Serpent’s Lair (1995)


USA. 1995.


Director – Jeffrey Reiner, Screenplay – Marc Rosenberg, Producer – Vlad Paunescu, Photography – Feliks Parnell, Music – Vinnie Golia, Visual Effects – OCS/Freeze Frame/Pixel Magic (Supervisor – Ray McIntyre Jr), Production Design – Stuart Blatt. Production Company – The Kushner-Locke Co/WarnerVision Films


Jeff Fahey (Tom Bennett), Lisa B. (Lilith Cameron), Heather Medway (Alex Bennett), Patrick Bauchau (Samuel Goddard), Anthony Palermo (Mario), Kathleen Noone (Betty), Taylor Nichols (Paul Douglas)


Tom Bennett and his wife Alex move into a new apartment. Cats soon congregate around the place. One of those these causes Alex to fall and be hospitalised. While she is away, the previous owner’s sister Lilith comes to pick up her brother’s things and then makes aggressive moves to seduce Tom. He soon gives into the lure of heated sex. When Alex finds out, she leaves him. Lilith then moves in but Tom soon finds himself becoming physically drained. He comes to realise that Lilith is in fact a demonic succubus who seduces men and then drains their energy.

Serpent’s Lair doesn’t come from Albert and Charles Band’s Full Moon Productions but a reading of the credits reveals it could easily have done. It is produced by Kushner-Locke, Full Moon’s regular distributor in the latter half of the 1990s. As with most Full Moon productions, it is shot in Rumania and produced by the Band’s regular Rumanian producing partner Vlad Paunescu.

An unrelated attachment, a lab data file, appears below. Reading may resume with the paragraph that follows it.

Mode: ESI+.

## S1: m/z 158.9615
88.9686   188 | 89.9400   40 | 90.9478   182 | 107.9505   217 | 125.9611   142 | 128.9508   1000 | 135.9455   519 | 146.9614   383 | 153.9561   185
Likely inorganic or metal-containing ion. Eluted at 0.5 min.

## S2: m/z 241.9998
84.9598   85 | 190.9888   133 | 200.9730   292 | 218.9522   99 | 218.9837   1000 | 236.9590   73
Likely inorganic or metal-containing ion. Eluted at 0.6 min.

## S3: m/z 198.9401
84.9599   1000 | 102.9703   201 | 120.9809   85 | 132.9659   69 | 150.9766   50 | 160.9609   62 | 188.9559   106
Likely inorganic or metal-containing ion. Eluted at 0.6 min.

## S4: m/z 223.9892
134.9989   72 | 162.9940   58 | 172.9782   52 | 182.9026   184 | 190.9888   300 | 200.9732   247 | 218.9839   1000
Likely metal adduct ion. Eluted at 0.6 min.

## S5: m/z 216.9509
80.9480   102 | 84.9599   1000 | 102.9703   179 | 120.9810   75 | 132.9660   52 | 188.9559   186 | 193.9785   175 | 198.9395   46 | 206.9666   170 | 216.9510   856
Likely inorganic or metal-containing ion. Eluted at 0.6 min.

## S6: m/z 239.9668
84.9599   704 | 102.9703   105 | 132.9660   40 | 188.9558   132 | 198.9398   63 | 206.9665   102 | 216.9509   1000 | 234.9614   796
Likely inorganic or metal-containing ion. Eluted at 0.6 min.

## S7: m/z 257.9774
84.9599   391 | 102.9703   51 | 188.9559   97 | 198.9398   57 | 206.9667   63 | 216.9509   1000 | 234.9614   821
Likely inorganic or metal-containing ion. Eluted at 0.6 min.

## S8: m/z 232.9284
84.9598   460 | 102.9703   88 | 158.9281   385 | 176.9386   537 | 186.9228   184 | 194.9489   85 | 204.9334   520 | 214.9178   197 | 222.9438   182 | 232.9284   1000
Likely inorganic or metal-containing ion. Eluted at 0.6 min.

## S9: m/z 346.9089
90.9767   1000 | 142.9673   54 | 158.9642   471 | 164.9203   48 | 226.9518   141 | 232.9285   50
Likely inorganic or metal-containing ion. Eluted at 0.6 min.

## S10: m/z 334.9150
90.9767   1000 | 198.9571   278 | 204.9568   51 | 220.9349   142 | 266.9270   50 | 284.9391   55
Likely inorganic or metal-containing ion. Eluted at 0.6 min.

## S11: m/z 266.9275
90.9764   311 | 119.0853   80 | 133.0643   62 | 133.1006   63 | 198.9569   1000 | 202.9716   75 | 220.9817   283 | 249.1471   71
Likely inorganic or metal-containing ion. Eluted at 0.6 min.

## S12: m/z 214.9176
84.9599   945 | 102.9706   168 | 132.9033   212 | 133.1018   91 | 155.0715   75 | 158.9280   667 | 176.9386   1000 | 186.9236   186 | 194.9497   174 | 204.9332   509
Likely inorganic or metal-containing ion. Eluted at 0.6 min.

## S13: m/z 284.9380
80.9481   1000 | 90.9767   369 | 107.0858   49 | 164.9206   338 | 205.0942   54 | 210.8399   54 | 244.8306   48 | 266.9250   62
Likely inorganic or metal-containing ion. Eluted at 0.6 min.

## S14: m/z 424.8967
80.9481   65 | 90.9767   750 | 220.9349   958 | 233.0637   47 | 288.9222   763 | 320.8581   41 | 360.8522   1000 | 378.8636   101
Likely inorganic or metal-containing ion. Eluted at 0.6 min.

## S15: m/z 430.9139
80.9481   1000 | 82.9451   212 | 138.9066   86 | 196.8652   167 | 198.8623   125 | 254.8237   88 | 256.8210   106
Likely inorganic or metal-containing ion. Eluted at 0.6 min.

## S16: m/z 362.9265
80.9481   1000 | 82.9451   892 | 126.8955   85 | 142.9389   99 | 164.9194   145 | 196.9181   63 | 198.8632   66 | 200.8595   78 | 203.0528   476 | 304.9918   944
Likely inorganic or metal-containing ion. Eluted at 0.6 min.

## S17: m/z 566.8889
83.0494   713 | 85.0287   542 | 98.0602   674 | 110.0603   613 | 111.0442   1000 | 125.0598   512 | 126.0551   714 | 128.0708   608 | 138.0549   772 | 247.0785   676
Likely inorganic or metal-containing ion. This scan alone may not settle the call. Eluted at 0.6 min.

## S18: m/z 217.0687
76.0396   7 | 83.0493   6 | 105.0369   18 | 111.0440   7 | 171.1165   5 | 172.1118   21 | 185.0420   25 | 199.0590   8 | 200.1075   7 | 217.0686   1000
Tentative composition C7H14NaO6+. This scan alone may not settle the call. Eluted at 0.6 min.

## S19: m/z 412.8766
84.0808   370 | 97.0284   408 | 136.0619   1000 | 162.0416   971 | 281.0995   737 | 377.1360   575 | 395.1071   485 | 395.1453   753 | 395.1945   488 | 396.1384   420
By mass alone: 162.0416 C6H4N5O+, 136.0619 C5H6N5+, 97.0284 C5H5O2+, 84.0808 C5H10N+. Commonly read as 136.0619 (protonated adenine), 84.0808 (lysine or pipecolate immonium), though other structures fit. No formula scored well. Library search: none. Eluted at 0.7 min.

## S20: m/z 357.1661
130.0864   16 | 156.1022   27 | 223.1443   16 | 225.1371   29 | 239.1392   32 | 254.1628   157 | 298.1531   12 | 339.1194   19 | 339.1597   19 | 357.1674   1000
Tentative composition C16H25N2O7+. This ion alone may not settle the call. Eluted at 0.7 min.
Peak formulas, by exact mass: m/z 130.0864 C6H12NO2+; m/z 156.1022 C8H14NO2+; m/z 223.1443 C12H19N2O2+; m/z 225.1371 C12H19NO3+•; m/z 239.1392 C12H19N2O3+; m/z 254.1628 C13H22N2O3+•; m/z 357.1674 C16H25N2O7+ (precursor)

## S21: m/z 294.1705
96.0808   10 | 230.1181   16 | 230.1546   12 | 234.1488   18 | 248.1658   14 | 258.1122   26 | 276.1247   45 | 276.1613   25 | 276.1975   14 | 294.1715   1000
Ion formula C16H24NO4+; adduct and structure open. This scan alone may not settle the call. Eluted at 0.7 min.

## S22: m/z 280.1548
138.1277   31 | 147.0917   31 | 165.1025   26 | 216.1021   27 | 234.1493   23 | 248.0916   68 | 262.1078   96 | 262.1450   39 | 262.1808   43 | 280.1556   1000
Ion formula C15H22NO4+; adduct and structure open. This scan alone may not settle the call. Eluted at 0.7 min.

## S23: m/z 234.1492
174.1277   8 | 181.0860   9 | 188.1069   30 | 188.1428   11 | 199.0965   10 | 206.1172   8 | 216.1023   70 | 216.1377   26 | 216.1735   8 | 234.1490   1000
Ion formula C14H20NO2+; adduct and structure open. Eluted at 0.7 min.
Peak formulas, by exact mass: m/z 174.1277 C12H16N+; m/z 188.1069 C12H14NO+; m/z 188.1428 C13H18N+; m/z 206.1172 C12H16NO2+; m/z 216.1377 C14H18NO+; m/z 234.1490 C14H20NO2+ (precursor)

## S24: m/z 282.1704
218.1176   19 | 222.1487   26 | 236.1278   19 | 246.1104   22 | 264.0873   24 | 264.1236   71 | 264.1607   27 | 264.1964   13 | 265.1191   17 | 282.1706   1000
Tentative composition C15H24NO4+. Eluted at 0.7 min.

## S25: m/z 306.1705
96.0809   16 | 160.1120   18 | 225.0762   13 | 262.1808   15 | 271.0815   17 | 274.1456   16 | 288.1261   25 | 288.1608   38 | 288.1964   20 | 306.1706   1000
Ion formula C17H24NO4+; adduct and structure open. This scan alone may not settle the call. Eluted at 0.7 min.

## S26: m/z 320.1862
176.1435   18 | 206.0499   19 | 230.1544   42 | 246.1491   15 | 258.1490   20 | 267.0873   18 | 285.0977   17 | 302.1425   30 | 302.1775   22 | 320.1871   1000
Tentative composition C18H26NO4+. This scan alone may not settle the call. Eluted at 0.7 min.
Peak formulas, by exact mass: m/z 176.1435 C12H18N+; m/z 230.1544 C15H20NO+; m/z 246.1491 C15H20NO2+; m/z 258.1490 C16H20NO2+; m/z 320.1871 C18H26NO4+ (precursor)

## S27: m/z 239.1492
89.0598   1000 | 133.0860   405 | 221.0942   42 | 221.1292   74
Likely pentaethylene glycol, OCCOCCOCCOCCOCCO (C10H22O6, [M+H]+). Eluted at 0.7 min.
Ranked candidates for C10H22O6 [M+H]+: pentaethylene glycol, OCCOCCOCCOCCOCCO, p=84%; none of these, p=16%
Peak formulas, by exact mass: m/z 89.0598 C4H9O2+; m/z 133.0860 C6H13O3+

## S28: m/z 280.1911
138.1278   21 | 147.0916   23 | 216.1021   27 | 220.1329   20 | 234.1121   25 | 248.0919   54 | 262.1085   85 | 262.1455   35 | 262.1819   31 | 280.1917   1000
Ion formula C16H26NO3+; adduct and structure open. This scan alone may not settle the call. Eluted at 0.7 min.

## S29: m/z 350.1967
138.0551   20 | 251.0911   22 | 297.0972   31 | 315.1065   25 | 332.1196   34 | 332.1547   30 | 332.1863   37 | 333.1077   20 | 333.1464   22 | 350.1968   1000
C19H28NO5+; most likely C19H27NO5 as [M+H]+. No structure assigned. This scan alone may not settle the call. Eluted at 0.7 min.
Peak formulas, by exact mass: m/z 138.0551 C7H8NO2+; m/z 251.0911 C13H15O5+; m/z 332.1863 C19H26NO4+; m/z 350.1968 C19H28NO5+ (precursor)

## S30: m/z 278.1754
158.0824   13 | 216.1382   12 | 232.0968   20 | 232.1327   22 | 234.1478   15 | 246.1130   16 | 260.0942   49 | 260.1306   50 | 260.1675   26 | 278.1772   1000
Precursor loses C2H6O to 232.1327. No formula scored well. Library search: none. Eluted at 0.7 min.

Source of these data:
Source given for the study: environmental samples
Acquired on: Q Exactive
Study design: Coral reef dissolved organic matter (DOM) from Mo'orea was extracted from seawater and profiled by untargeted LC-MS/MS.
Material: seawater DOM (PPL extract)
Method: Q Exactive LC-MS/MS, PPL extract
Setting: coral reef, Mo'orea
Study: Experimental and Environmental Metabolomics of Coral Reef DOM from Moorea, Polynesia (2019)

Despite trying to convince us it is a supernatural film, Serpent’s Lair is really a variation on Fatal Attraction (1987) – there are no actual supernatural elements until the last twenty minutes. The film closely resembles the Spanish Immortal Sins (1992) about a man being sexually tempted away from his wife by a reincarnated witch. As with both Fatal Attraction and Immortal Sins, the film charts black-and-white dividing lines when it comes to female sexuality – seductive, sexually wanton and easily available female sexuality is evil, while good is represented by Heather Medway’s boring but loving and sexually non-assertive wife. There is a quite sexist, very Baptist underlying assumption that woman must be either whores or housewives and that the whore aspect is linked with all manner of diabolical trickery.

These types of films usually have a certain hypocrisy in that their appeal is rooted in the very prurient aspect that they condemn – that is to say, they focus on the sexual desirability of the seductress and shoot the sex scenes in a clearly erotic light. In this regard, Lisa B. has considerable sizzle when on screen. However, in terms of erotic appeal, Serpent’s Lair is utterly dull. For the initial encounter, the film does the almost criminal thing for this type of film – Lisa B. keeps her clothes on and the camera coyly turns away at any hint of naked flesh. This changes somewhat later but the film barely even raises enough steam to fog a window on any icy morning.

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